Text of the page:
When it comes to fat adaptation, nutrition is the most important piece of the puzzle. Changes in what you eat during the whole day and before and after a training session will have the biggest impact on your success. Let’s look at how it works and what a day of eating for a fat-adapted athlete looks like.
Step one: Limit carbohydrate availability
The main thing you are trying to influence with nutrition is how much carbohydrate is available to your body. Why? Carbohydrates, the highly processed ones especially, have a big effect on insulin production. The hormone insulin allows our cells to use blood sugar as energy and controls adiposity (sends excess sugar to be stored as fat). When insulin is high, almost no fat burning is possible. So, if you are used to eating a diet high in carbohydrates, the first step is to reduce their intake. When your body is short on carbohydrates, both glucose and glycogen, it naturally turns to fat as a source of energy, both stored and dietary fat, and that’s the goal.
Step two: Introduce healthy fats
There is no universal limit on carbohydrates that will ensure fat adaptation, everyone reacts differently. But in general, keeping your carbohydrate intake under 100g a day should produce good results. Imagine 100g of carbs as a large serving of potatoes and two bananas. What is considered a standard diet nowadays often contains over 300g of carbs daily, so you will need to replace what you give up with something: healthy fats! Keep in mind that if you decide to go for it, you shouldn’t half-arse it. You should always feel full, don’t undereat, or you could end up in a no man’s land with no fat adaptation and under-fuelled for harder training sessions.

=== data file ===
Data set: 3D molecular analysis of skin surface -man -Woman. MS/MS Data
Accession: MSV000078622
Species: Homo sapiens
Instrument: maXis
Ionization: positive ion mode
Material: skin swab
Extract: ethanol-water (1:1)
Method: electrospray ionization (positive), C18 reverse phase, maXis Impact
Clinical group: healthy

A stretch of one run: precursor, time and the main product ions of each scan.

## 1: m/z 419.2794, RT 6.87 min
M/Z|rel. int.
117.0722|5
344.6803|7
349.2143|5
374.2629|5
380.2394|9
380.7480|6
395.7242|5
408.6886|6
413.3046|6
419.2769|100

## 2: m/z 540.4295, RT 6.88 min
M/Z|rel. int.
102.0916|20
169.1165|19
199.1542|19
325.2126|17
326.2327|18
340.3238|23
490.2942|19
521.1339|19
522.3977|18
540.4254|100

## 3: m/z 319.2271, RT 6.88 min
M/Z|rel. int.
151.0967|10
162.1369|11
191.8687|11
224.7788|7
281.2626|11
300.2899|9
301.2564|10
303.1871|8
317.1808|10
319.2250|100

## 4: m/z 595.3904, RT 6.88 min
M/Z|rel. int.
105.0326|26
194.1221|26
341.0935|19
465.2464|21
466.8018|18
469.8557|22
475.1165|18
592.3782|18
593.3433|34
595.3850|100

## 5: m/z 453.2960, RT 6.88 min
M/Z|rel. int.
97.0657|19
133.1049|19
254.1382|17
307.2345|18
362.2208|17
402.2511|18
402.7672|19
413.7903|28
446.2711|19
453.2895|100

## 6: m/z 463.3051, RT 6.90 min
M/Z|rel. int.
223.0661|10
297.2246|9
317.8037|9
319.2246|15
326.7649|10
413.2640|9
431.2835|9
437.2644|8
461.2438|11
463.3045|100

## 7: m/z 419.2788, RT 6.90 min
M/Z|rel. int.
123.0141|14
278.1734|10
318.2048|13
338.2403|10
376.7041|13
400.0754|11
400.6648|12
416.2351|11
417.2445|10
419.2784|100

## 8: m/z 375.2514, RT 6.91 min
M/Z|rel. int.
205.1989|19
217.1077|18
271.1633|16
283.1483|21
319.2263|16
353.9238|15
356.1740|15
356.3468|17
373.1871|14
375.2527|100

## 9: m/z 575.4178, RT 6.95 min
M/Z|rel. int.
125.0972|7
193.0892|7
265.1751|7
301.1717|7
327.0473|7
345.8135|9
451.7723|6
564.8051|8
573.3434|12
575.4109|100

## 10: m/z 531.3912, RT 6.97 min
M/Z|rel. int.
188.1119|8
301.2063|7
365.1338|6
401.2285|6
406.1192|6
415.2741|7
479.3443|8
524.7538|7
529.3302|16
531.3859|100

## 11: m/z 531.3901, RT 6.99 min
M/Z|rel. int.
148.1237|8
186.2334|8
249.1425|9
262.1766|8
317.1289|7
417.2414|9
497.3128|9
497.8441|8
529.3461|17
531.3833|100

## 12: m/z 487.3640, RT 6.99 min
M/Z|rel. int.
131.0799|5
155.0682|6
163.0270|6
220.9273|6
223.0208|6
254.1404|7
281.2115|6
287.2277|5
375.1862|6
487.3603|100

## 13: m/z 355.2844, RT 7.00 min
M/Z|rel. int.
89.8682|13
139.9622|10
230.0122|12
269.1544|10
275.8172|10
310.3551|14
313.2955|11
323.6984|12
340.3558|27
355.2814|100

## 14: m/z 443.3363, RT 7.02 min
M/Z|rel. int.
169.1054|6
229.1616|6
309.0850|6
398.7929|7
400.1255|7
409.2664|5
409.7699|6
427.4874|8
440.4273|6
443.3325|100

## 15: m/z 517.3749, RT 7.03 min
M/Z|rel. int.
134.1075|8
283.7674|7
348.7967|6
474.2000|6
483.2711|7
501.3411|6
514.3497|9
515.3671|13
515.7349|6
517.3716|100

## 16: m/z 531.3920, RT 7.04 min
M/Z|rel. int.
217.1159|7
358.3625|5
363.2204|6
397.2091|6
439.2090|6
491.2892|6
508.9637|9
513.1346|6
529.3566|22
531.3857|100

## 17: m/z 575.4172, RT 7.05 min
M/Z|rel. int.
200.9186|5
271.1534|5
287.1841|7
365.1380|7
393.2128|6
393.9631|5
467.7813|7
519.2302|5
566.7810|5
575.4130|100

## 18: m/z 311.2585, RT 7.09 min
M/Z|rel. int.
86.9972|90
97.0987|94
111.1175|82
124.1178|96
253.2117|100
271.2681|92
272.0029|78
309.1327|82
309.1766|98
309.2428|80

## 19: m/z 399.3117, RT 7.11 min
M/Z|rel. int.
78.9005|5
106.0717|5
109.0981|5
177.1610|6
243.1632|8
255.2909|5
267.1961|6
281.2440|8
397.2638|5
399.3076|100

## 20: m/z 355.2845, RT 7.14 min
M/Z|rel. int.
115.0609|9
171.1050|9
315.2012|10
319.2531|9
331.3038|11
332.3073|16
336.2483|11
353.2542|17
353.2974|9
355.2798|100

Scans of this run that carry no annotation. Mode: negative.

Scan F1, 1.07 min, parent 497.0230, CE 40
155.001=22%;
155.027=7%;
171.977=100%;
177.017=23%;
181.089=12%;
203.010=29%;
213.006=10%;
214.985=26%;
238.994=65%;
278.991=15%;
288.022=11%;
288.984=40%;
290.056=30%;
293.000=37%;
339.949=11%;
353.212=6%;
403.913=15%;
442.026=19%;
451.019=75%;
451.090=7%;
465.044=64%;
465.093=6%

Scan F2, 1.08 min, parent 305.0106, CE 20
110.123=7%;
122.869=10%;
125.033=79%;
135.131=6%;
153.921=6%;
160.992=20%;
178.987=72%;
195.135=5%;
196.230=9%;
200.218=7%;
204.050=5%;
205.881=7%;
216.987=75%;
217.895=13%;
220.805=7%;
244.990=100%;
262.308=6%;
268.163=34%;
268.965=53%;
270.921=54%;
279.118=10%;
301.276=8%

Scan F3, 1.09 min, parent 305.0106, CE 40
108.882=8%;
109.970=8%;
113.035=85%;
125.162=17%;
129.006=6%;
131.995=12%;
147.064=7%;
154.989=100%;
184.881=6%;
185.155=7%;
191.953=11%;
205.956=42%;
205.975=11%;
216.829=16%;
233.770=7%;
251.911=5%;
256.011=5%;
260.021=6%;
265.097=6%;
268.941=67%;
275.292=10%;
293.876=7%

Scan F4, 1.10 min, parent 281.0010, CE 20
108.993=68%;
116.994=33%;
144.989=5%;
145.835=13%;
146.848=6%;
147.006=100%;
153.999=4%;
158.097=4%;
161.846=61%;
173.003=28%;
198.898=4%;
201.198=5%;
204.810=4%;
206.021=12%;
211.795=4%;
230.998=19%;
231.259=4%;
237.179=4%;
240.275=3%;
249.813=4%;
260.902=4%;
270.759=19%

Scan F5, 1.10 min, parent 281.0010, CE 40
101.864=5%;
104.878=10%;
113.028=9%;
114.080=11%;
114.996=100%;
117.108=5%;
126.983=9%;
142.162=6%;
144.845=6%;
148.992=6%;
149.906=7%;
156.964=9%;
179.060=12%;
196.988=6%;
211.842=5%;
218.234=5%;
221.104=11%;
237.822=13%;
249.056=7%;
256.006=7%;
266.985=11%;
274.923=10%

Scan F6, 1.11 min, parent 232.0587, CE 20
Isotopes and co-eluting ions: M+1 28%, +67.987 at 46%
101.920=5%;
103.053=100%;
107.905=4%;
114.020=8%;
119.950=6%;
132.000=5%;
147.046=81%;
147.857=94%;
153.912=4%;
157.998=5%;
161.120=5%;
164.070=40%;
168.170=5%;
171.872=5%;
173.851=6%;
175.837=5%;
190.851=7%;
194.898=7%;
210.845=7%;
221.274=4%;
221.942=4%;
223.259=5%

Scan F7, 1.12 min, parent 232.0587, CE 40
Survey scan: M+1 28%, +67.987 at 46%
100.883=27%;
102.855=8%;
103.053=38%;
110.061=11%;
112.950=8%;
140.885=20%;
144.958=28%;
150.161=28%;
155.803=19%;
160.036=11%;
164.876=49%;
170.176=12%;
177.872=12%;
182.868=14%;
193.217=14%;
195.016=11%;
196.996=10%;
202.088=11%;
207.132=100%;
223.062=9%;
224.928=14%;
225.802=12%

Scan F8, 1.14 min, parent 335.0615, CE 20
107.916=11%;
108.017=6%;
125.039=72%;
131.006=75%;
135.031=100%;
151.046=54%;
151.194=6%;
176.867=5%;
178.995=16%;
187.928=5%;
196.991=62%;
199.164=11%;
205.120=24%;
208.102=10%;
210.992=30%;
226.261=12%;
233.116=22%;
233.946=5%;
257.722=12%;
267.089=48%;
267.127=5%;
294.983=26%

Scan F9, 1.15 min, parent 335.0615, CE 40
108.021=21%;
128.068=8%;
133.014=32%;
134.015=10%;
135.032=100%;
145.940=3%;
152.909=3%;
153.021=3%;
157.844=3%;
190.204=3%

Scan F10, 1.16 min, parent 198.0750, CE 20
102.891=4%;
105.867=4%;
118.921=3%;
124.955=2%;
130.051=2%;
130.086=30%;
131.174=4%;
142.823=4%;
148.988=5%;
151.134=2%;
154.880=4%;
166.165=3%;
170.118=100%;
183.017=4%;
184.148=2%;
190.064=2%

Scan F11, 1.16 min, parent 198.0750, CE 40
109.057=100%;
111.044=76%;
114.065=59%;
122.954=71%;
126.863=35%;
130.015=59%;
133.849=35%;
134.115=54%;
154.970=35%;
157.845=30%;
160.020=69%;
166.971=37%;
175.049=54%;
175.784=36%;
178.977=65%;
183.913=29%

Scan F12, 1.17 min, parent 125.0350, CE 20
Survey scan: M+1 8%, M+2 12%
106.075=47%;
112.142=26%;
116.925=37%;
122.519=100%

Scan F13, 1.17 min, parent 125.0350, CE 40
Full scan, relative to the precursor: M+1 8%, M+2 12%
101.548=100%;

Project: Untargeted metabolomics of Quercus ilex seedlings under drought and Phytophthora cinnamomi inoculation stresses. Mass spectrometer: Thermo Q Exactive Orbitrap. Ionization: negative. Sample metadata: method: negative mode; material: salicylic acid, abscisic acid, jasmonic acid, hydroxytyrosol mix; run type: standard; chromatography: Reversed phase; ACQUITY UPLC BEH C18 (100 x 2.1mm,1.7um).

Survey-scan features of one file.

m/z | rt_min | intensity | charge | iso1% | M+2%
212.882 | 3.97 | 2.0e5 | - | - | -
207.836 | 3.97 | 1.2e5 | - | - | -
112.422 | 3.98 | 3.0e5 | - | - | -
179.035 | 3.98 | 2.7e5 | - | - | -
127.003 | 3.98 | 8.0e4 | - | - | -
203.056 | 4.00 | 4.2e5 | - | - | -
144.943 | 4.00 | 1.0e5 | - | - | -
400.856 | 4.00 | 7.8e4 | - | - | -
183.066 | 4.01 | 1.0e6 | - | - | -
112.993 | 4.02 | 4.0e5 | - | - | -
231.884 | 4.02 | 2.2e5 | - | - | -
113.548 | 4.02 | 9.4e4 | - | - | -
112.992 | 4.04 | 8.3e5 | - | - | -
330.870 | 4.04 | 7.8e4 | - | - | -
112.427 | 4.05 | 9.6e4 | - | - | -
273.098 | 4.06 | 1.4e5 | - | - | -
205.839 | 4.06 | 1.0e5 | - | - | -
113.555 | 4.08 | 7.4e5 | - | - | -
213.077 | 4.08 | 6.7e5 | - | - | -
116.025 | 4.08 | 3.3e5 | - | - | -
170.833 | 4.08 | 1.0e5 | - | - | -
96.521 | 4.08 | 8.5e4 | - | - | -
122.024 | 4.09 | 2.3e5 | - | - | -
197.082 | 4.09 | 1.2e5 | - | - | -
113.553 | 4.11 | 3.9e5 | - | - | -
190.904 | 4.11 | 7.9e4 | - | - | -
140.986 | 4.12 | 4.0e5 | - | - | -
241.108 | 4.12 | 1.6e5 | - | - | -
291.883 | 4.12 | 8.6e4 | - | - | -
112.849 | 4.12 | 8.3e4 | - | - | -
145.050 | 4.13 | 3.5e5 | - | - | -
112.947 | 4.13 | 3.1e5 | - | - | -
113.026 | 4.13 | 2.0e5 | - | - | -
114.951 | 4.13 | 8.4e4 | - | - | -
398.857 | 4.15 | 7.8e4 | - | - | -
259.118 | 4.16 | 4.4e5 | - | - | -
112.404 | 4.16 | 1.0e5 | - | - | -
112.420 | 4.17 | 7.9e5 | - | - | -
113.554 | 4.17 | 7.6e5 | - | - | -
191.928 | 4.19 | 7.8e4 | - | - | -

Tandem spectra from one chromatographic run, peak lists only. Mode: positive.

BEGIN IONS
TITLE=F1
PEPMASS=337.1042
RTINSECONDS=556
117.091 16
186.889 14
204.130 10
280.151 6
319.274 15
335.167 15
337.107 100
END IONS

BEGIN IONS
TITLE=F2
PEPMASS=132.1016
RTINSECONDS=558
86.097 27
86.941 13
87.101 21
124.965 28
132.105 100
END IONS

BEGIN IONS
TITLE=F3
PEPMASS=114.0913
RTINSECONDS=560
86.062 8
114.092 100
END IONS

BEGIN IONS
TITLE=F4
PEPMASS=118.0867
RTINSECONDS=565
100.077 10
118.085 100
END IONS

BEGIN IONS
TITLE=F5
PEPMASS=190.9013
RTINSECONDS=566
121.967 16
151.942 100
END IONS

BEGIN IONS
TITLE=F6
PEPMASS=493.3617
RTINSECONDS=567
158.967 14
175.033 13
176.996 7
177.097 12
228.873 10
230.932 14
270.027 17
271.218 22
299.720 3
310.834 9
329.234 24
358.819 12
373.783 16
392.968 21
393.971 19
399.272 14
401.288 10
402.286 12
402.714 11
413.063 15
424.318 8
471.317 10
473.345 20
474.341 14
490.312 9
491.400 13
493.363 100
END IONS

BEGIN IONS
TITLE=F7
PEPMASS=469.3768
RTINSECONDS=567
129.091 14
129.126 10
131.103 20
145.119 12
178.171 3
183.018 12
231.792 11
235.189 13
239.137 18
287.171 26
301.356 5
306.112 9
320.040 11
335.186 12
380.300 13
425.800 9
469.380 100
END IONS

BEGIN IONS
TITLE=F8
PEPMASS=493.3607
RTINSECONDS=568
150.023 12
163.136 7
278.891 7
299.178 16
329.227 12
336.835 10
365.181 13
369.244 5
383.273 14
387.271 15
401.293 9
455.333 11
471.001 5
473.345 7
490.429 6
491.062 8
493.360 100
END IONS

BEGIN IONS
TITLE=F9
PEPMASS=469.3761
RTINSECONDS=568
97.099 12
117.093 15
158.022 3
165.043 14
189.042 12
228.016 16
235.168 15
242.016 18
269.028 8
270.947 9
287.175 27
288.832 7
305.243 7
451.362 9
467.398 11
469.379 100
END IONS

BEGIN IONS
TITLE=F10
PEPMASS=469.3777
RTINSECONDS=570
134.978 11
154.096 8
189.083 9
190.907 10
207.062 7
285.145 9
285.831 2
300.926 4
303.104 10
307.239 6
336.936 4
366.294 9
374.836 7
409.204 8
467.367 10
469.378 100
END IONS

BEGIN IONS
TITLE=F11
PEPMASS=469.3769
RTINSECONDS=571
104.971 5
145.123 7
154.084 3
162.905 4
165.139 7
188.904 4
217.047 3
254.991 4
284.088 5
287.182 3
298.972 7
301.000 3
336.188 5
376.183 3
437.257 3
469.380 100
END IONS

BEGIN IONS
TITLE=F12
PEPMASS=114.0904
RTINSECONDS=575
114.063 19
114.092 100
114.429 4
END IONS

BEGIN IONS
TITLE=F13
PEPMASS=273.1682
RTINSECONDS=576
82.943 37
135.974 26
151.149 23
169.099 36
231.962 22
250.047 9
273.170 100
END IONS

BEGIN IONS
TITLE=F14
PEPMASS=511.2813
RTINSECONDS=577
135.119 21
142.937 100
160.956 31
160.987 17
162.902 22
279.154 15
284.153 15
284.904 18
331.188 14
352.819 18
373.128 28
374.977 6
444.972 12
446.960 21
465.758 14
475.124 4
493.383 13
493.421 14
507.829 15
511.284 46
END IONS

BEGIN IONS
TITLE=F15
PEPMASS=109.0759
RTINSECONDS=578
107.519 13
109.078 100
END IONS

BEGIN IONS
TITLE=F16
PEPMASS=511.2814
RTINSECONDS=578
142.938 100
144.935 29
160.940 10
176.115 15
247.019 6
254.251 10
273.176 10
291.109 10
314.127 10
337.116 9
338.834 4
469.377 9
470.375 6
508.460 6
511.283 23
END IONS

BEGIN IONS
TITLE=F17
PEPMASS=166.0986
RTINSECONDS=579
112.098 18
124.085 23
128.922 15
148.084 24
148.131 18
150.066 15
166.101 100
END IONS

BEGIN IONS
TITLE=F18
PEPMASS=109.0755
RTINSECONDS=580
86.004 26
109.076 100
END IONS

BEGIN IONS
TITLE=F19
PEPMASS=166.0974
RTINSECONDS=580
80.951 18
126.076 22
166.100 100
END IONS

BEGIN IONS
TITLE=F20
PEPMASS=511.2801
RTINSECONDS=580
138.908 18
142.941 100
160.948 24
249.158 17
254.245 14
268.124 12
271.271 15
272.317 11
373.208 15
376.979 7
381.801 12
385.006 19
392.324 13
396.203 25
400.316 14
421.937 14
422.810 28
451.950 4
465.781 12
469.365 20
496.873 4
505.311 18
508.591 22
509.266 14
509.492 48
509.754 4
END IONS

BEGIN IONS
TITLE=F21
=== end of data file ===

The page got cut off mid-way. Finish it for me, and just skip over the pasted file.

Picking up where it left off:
Where do you get the healthy fats from? Best sources are real wholesome fatty foods like avocados, nuts and seeds, fatty fish, and high-quality organically farmed meats. Good choices are also cold pressed oils, such as olive or coconut oil, and high-quality organic full-fat dairy like cream or ghee. When reducing carbs, eliminate the highly processed ones (sweetened drinks, deserts, baked goods, etc.) and leave only whole-food ones (fruits, root vegetables, legumes, potatoes, squash, etc.).
A day of eating for a fat-adapted athlete
Let’s suppose you are a healthy cycling enthusiast who commutes to work on a bike and does some longer rides on the weekend. What should your day of eating look like if you were fat-adapted?
– Start the day with eggs and some vegetables, let’s say a broccoli. Add an avocado as a great source of fats and a caloric replacement for what would usually be a slice of bread.
– Lunch can contain some meat, ideally a fattier cut if it’s from an organically raised animal. A colourful salad with olive oil will go nicely with it.
– Nuts are an ideal snack food. You can combine them with some berries, dried fruits or a piece of chocolate with at least 70% cocoa content.
– Dinner is where you have your main serving of carbs. Baked potatoes with a fish are an ideal choice for winter time.
How do you know if you succeeded?
Can you go three hours without eating? Is skipping a meal an exercise in misery? If the answer is yes and no, then your body is most likely able to extract enough energy from fats to cover your daily energy needs. That’s a great first step and also something that will help in prevention of many modern degenerative diseases. The next step is figuring out how to add training and successfully fuel it. I will focus on that next time in the last article of the series.
Originally pubublished in: We Love Cycling